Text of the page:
Washington: On Jan. 5, 2010, a divided three-judge panel of the 9th U.S. Circuit Court of Appeals in Seattle ruled that Washington's ban on voting by incarcerated felons violated civil rights protections. The court’s opinion in Farrakhan v. Gregoire, that the law violated § 2 of the Voting Rights Act, conflicts with other federal appeals court decisions and raises the possibility that the U.S. Supreme Court may take up the issue. The opinion was written by Judge A. Wallace Tashima, and a dissent was filed by Judge M. Margaret McKeown. The Ninth Circuit Court of Appeals has since placed a hold on its decision so that Washington's secretary of state can appeal.
Challenges to Felon Voting Laws Yield Conflicting Rulings—cont.
Mississippi: In the case of Young v. Hosemann, a unanimous three-judge panel of the Fifth Circuit Court of Appeals in New Orleans upheld dismissal of a lawsuit filed by the ACLU, which claimed convicted felons in Mississippi were being denied their constitutional right to vote in presidential elections because of a “confusing” provision in the Mississippi Constitution. Originally filed by the ACLU, the lawsuit challenged the state’s restrictions on felon voting as contained in the Mississippi Constitution, including the bar to certain felons voting. The state constitution lists 21 crimes—including armed robbery, embezzlement and statutory rape— that disqualify a convict from voting. The lawsuit was filed on behalf of two named plaintiffs: Jerry Young—convicted of armed robbery in 1980—and Christy Colley convicted of embezzlement in 1999. The ACLU argued that the state constitution permitted convicted felons to vote in presidential elections and that denying participation in state elections is a violation of the National Voter Registration Act and the Equal Protection Clause of the 14th Amendment. The district court denied the plaintiffs’ request for a preliminary injunction, stating that their interpretation of the constitution was not “fair or reasonable.” The Fifth Circuit panel, in a unanimous decision written by Chief Judge Edith H. Jones affirmed, noting: “For what conceivable reason would the state of Mississippi grant any group that it has forbidden from voting in state elections the explicit license to vote in presidential elections?" At the same time, Jones noted, the panel's decision does not preclude a state court from reaching a different conclusion in some other case. Ω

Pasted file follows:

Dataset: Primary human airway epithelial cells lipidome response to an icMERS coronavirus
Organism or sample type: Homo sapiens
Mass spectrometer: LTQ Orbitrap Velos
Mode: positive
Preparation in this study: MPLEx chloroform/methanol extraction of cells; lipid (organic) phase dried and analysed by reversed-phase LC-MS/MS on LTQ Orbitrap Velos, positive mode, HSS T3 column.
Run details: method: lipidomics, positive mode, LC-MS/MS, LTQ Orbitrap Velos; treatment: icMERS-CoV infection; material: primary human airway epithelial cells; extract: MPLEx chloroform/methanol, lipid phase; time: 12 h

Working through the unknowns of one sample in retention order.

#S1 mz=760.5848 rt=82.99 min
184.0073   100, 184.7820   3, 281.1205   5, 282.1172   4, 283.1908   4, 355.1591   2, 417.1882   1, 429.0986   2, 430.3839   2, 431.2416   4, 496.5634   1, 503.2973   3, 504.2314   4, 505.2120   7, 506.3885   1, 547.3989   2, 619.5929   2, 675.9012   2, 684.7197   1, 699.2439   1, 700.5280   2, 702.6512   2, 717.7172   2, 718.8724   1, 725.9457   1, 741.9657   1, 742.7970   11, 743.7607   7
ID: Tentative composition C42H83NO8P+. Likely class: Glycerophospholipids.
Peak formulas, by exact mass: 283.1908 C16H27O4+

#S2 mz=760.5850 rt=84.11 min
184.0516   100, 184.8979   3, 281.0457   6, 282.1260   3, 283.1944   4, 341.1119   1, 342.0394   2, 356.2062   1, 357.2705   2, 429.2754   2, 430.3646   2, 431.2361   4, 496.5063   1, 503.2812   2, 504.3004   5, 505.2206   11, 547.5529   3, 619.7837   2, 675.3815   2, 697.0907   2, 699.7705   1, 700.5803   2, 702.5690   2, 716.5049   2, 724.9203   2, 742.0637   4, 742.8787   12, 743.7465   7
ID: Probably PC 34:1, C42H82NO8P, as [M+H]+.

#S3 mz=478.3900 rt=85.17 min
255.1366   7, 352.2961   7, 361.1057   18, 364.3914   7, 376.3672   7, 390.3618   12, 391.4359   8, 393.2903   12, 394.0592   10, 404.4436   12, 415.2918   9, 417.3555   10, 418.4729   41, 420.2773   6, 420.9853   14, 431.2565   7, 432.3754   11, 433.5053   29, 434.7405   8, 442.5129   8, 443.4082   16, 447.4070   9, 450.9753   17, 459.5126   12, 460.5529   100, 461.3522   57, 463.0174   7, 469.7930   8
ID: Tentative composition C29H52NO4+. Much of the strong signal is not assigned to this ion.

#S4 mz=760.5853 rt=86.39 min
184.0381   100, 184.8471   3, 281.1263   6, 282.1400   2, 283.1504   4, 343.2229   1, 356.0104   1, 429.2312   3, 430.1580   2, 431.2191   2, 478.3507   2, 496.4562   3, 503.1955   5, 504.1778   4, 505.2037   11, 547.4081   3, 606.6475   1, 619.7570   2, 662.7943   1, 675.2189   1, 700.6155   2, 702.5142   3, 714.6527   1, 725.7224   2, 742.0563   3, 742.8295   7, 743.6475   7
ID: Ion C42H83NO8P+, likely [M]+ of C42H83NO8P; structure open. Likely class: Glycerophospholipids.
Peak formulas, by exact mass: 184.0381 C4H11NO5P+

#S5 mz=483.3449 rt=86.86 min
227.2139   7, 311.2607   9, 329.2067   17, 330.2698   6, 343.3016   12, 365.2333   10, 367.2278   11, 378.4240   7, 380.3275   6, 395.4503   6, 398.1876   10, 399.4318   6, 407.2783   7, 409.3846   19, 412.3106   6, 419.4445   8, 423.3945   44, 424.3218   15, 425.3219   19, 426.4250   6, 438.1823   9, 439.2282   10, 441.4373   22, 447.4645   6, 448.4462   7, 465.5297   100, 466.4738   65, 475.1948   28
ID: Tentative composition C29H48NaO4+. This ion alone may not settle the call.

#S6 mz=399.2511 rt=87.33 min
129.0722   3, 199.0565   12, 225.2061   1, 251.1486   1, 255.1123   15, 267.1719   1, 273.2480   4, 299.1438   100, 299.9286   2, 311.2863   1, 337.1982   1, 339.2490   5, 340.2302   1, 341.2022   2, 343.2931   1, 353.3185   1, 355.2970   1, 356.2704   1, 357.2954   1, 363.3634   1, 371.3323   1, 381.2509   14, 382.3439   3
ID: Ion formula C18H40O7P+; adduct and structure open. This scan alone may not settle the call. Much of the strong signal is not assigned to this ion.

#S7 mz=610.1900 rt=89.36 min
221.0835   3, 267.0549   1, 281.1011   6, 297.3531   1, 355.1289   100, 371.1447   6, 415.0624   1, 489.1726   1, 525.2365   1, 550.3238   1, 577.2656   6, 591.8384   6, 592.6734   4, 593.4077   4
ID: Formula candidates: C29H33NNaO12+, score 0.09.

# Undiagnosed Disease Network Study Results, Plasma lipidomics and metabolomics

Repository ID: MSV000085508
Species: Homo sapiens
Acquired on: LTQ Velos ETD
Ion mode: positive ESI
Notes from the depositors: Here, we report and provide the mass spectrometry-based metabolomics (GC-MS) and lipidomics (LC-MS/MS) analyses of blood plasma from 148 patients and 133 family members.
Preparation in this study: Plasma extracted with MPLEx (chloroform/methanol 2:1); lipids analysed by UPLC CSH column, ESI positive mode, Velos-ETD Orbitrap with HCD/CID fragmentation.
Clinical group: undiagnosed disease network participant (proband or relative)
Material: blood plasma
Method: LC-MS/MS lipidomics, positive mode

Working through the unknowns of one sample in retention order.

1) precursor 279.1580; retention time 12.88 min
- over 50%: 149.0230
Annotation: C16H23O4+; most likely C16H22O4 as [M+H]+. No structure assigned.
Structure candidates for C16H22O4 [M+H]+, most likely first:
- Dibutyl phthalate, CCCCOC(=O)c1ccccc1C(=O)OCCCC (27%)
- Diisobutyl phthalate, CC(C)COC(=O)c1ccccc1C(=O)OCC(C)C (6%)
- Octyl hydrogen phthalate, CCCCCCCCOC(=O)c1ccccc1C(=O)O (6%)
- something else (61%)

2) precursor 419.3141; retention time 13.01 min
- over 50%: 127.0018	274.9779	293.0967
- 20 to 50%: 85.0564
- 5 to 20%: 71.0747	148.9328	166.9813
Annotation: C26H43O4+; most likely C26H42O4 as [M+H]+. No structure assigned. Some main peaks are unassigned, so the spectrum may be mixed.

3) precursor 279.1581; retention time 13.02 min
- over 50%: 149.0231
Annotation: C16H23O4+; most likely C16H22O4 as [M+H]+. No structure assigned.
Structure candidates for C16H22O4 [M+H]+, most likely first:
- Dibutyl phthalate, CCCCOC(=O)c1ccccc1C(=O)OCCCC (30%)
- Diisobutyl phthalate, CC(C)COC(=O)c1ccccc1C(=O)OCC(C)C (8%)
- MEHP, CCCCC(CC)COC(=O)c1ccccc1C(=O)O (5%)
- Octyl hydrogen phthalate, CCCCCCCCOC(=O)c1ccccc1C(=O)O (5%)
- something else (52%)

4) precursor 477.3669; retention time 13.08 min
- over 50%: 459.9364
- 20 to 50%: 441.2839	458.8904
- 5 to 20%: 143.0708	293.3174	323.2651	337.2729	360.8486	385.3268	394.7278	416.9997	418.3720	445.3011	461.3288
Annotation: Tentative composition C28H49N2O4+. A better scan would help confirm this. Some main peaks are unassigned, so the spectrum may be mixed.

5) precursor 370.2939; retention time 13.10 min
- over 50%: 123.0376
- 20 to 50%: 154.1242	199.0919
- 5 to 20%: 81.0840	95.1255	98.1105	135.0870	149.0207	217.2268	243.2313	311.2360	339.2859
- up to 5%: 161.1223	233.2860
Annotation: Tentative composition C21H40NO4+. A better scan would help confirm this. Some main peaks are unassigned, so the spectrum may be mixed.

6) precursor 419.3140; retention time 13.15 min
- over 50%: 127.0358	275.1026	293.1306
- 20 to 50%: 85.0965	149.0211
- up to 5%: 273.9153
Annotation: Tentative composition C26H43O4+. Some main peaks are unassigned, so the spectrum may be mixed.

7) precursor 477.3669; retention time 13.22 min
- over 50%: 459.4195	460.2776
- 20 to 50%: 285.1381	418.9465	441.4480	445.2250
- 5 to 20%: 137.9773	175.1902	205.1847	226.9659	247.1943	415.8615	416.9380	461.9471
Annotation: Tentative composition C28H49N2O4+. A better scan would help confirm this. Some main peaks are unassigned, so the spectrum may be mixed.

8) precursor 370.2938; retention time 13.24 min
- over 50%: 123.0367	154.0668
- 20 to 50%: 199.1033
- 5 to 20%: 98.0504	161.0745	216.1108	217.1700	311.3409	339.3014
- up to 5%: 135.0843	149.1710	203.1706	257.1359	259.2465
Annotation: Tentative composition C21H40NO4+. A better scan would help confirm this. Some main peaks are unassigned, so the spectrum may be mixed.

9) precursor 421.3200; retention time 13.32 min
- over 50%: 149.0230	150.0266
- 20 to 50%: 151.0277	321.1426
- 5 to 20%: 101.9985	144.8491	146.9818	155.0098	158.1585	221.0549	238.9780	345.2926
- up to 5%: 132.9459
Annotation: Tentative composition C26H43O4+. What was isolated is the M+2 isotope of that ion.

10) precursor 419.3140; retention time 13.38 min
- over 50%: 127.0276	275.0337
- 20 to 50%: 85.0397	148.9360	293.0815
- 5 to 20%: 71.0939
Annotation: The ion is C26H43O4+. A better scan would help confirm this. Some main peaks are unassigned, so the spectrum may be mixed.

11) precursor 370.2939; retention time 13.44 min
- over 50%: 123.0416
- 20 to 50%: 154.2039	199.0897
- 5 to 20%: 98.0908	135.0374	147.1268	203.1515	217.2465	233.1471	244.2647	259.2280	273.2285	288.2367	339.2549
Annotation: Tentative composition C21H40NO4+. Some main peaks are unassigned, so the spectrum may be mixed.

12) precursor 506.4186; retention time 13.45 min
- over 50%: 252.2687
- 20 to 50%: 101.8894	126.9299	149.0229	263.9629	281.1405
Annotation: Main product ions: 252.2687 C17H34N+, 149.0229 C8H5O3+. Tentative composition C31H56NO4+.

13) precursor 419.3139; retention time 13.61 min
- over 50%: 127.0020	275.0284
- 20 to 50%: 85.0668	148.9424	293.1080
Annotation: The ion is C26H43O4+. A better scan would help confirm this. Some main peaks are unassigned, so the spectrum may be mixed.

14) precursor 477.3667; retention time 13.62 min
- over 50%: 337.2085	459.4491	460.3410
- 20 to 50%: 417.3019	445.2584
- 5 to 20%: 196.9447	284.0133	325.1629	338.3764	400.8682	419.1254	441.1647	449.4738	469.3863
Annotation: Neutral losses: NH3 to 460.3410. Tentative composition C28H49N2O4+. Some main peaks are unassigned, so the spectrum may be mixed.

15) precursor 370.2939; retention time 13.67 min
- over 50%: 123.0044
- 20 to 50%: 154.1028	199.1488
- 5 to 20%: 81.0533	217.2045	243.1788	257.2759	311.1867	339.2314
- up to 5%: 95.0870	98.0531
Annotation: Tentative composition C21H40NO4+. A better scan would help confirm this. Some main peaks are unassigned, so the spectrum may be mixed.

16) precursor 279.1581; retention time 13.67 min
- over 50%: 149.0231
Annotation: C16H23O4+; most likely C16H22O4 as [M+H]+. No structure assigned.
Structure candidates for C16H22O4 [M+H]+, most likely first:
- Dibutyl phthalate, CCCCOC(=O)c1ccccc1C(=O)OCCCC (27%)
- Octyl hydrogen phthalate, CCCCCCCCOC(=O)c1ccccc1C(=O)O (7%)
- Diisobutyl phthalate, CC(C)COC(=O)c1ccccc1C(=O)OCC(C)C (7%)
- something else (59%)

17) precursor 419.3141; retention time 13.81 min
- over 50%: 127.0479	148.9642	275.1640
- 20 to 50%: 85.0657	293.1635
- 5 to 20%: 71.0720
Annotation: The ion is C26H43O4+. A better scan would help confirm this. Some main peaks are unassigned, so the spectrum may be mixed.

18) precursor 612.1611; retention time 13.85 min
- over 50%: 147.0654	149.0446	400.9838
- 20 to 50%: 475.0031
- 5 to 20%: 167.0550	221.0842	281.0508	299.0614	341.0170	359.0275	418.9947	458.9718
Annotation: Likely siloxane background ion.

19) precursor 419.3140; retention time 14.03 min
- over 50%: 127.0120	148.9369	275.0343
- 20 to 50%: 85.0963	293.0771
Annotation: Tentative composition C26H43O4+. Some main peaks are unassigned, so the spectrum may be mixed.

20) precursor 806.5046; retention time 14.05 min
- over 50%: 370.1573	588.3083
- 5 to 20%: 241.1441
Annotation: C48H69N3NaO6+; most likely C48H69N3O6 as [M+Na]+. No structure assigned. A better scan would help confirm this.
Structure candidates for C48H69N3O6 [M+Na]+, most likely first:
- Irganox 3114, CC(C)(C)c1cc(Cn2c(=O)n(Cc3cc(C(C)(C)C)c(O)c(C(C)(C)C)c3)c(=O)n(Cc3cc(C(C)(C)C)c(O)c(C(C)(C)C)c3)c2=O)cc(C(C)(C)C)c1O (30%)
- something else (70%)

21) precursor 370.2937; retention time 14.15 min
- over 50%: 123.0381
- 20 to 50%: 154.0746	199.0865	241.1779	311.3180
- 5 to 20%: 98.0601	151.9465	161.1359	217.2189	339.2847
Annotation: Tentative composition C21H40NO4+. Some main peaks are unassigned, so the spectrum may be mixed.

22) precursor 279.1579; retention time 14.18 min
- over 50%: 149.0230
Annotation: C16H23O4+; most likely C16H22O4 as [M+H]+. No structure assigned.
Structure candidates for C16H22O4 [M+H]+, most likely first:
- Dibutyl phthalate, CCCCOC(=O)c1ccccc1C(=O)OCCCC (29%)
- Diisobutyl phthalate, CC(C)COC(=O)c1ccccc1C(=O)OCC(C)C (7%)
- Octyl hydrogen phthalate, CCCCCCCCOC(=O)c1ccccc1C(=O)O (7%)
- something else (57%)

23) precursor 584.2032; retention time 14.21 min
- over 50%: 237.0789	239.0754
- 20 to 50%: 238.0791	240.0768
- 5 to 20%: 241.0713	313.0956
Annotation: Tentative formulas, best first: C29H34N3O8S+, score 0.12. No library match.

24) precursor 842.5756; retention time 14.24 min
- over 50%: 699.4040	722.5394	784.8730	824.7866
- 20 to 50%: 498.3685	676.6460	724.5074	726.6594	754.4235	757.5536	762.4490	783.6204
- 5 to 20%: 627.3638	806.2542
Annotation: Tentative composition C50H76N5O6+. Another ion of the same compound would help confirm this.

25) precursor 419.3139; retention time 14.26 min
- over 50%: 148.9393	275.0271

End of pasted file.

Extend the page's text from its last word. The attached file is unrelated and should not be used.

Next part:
NASS Urges Legislators to Improve Process for Military and Overseas Voters
At the recent National Association of Secretaries of State winter conference in Washington, D.C., secretaries of state and lieutenant governors from more than 40 states and territories adopted several resolutions related to elections administration. One resolution specifically called upon state legislatures and political parties to boost participation by military and overseas voters in the presidential selection process. The resolution applauded efforts of the Republican National Committee, the Democratic National Committee and their state affiliates for their efforts to assist military and overseas voters. It posits that the more party voters—including military and overseas voters—participate in the presidential nomination process, the more likely it is that a party’s presidential candidate will best reflect that party’s principles and present them most effectively to the general electorate. Accordingly, the resolution “encourages state legislatures and the party organizations to establish voting options to make presidential party primaries, caucuses, and conventions accessible to overseas citizens and deployed military personnel.” NASS also approved extending a 2005 resolution encouraging Congress “not to reauthorize or fund the U.S. Election Assistance Commission and not to give rulemaking authority to the EAC.” The resolution added, “Congress should preserve the states’ ability to serve as independent laboratories of change through successful experiments and innovation in election reform.” Finally, NASS reaffirmed and extended an “open letter to Congress” urging that it avoid any further nationalization of election administration standards. The seven resolutions adopted at the conference are available online at nass.org. Ω